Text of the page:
separation process produces it.
Pig Iron Ingots
The magnetic concentrate is then used as a raw material for production of
pig iron ingots through iron smelting operations. These will be collated and
shipped in bulk to buyers abroad.
There are plans to incorporate T-Steel Technology into CRA’s iron smelting
operations in Santa Ana. The operations will then incorporate the new
technology and enable the production of T-Steel for the Asian market.
Pig iron ingots have always been in high demand by steel producers
worldwide as it is the key raw material required to producing various steel
and steel based products. With the continuous growth in world demand, the
market for pig iron ingots has essentially been a seller’s market as demand
generally exceeds supply.
Benefits
Iron smelters prefer using magnetic concentrate over iron ore as a raw
material in their smelting operations. This is because the use of iron ore first
requires grinding and separation in order to produce magnetic concentrate,
which is then used as input to their iron smelting operations. The use of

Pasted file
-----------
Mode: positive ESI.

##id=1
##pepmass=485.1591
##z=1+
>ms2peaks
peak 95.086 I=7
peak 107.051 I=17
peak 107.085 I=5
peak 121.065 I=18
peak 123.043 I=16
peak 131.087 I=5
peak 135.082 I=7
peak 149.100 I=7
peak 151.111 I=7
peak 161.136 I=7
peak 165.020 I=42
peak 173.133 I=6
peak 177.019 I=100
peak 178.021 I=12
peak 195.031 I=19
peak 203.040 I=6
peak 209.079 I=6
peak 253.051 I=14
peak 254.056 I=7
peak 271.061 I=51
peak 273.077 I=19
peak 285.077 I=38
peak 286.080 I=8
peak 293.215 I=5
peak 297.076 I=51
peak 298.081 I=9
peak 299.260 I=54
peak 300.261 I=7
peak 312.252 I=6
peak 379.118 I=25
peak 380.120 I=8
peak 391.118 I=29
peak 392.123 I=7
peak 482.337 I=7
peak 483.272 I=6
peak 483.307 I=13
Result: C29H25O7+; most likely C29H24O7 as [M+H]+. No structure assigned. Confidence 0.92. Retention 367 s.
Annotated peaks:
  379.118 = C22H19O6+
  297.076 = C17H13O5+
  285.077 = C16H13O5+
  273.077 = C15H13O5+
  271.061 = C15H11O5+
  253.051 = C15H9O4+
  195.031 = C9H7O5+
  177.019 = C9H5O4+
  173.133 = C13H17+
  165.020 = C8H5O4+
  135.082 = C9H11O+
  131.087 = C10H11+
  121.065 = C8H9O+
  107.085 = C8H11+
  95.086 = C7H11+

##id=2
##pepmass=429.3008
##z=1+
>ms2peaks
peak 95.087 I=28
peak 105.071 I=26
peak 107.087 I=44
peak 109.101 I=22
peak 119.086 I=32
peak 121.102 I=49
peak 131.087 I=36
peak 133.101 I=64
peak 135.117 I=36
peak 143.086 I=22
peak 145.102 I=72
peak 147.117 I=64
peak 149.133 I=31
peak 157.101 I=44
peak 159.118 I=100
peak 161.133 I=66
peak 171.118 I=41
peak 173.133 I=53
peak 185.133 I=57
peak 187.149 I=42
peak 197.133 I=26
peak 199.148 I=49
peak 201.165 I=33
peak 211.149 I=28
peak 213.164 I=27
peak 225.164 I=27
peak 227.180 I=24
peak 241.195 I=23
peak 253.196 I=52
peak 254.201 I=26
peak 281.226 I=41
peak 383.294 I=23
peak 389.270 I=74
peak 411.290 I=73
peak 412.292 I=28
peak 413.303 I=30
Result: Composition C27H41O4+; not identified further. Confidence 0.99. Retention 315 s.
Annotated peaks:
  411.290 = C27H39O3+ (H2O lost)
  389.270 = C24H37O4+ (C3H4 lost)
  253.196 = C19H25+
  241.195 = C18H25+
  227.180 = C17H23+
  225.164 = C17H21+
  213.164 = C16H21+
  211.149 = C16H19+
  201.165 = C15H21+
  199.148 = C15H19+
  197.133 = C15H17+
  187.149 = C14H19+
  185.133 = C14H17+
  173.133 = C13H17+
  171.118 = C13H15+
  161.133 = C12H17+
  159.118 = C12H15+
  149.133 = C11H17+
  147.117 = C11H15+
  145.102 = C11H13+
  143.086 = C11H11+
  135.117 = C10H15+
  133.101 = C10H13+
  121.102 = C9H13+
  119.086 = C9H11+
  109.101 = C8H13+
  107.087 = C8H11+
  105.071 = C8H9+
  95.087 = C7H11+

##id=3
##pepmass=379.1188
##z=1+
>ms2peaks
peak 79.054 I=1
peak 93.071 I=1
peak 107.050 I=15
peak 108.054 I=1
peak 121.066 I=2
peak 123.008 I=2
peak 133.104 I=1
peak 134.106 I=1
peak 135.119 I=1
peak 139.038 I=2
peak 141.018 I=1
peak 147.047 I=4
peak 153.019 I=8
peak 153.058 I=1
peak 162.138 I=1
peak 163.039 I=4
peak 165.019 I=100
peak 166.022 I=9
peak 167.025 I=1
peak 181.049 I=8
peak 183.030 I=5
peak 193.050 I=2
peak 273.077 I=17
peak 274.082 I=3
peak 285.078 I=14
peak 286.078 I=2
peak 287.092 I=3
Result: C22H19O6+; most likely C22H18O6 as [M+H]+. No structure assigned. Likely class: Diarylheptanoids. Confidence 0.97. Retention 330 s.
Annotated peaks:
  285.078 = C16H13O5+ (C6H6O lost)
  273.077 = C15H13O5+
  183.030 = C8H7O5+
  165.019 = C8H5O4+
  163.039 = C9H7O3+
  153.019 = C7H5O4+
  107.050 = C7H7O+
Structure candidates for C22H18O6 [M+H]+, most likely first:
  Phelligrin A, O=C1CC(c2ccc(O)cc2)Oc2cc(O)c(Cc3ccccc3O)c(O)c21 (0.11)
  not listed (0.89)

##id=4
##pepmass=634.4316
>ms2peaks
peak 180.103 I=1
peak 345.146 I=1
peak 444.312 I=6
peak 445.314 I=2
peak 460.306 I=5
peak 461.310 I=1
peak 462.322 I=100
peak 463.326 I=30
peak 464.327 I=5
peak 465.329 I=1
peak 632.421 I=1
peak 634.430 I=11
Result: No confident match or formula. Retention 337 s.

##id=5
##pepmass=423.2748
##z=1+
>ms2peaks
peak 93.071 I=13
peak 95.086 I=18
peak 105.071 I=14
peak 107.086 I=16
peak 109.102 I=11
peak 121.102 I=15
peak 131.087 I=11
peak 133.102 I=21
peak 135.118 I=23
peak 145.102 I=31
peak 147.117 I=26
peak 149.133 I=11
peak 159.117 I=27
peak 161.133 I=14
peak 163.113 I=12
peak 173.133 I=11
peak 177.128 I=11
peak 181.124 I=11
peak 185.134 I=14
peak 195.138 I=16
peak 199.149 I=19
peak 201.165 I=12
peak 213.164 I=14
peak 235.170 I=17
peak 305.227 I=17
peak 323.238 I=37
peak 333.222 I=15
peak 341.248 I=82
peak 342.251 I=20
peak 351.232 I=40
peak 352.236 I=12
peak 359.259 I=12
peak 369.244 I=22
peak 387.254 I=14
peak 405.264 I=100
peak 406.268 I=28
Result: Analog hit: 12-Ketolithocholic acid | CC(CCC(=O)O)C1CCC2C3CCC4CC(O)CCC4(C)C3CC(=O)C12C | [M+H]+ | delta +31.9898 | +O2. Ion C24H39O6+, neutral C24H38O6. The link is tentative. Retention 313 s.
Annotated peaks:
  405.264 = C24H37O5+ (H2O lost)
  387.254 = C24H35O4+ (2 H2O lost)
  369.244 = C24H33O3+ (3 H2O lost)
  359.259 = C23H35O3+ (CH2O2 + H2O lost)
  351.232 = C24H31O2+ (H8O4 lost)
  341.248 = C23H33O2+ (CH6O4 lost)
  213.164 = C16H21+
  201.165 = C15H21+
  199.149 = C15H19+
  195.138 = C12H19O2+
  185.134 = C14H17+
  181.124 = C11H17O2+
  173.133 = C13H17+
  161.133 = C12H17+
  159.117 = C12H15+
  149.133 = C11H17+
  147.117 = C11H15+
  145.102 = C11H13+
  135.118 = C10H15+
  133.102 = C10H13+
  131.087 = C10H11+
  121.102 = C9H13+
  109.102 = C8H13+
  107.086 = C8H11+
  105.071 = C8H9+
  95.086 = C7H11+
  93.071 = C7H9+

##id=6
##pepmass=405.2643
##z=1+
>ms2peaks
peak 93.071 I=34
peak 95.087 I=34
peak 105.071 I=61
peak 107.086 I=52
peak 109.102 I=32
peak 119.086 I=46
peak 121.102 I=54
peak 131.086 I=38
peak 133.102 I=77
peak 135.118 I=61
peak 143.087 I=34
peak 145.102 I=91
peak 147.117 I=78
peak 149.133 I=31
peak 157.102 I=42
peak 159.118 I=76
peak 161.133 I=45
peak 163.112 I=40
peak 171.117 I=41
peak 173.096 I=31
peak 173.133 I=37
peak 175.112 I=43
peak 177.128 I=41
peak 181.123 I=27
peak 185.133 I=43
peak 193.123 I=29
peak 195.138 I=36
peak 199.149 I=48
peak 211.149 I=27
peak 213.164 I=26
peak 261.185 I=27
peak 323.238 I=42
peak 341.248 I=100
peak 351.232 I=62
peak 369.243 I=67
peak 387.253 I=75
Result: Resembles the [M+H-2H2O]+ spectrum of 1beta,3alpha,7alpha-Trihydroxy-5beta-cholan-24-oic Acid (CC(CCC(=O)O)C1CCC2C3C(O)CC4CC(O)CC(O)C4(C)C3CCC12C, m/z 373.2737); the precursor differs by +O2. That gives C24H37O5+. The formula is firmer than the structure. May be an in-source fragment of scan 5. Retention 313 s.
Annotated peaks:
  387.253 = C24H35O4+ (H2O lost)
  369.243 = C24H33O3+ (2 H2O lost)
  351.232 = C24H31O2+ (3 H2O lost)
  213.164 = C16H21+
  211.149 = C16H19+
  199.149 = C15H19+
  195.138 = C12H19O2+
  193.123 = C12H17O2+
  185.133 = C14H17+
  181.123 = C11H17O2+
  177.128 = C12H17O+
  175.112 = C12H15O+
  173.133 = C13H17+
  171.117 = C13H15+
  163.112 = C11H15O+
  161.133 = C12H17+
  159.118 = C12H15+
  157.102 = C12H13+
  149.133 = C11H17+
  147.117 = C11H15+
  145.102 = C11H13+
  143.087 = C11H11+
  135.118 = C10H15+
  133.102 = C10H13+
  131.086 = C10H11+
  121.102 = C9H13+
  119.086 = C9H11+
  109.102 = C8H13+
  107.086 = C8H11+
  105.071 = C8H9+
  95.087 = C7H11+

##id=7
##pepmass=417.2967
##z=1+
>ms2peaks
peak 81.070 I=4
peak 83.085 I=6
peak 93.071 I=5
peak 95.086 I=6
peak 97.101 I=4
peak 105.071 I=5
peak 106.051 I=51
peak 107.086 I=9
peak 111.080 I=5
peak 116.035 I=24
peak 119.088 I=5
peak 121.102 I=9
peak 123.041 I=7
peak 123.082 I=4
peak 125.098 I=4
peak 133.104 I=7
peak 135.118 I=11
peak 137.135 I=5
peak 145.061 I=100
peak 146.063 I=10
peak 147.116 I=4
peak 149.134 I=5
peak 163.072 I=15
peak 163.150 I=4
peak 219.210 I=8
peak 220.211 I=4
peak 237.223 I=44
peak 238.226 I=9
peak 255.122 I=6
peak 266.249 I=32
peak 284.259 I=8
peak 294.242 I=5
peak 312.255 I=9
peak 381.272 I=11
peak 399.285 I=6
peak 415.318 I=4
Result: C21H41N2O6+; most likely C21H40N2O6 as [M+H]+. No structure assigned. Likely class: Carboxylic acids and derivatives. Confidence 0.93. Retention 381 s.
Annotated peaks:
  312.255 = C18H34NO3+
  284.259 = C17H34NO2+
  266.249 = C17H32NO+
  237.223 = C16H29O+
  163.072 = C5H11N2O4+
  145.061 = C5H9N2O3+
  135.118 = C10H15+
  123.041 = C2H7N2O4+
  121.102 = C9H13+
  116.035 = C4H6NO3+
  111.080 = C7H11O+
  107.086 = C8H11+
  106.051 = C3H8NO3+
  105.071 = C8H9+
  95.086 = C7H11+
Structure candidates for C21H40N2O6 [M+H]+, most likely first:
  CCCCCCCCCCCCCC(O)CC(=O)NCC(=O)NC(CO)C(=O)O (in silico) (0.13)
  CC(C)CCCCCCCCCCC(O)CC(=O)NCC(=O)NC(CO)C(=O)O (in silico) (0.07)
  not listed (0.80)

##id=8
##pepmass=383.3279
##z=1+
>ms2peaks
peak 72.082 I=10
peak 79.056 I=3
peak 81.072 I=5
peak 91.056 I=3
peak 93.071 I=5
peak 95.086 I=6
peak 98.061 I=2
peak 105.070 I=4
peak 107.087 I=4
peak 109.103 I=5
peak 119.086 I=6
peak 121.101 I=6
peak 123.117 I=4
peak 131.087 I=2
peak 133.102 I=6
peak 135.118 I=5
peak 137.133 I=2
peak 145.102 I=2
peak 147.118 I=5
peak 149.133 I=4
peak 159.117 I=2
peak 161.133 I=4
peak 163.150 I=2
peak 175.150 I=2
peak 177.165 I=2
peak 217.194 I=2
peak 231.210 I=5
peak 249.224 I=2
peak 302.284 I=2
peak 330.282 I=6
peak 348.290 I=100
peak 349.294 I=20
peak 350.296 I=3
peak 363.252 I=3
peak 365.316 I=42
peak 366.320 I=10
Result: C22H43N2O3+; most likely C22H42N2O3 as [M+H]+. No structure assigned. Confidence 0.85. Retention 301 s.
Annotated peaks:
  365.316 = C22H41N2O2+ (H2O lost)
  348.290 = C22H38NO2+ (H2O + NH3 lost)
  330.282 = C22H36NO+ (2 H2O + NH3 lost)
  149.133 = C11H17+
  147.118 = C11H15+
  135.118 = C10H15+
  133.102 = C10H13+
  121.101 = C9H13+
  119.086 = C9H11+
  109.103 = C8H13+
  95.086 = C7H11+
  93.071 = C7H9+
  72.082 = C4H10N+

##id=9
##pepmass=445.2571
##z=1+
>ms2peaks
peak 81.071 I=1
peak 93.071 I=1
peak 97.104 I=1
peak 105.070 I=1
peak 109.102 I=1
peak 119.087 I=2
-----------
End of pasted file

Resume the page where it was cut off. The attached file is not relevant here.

magnetic concentrate from magnetic sand will therefore save steel
producers both time and expense.
Schem atic Integration of Resources
Stage of Development
CRAs products are key raw and semi-processed materials
required for steel processing
Steel production is an essential element of world commerce and
development. As magnetic concentrate and pig iron ingots are key raw and
semi-processed materials in the production of steel, it is considered that
there will always be a market for these products.
The technologies intended to be used in the respective production of the
magnetic concentrate and pig iron ingots will ensure their quality, cost
efficiency and price competitiveness.
CRA is in a position to embark on its development strategy once funding has
been obtained. After funding, all other concerns embedded in this business
plan will be readily addressed.
Market and Industry Analysis
Market Size and Growth
The value of steel produced worldwide is over USD 200 billion annually. Steel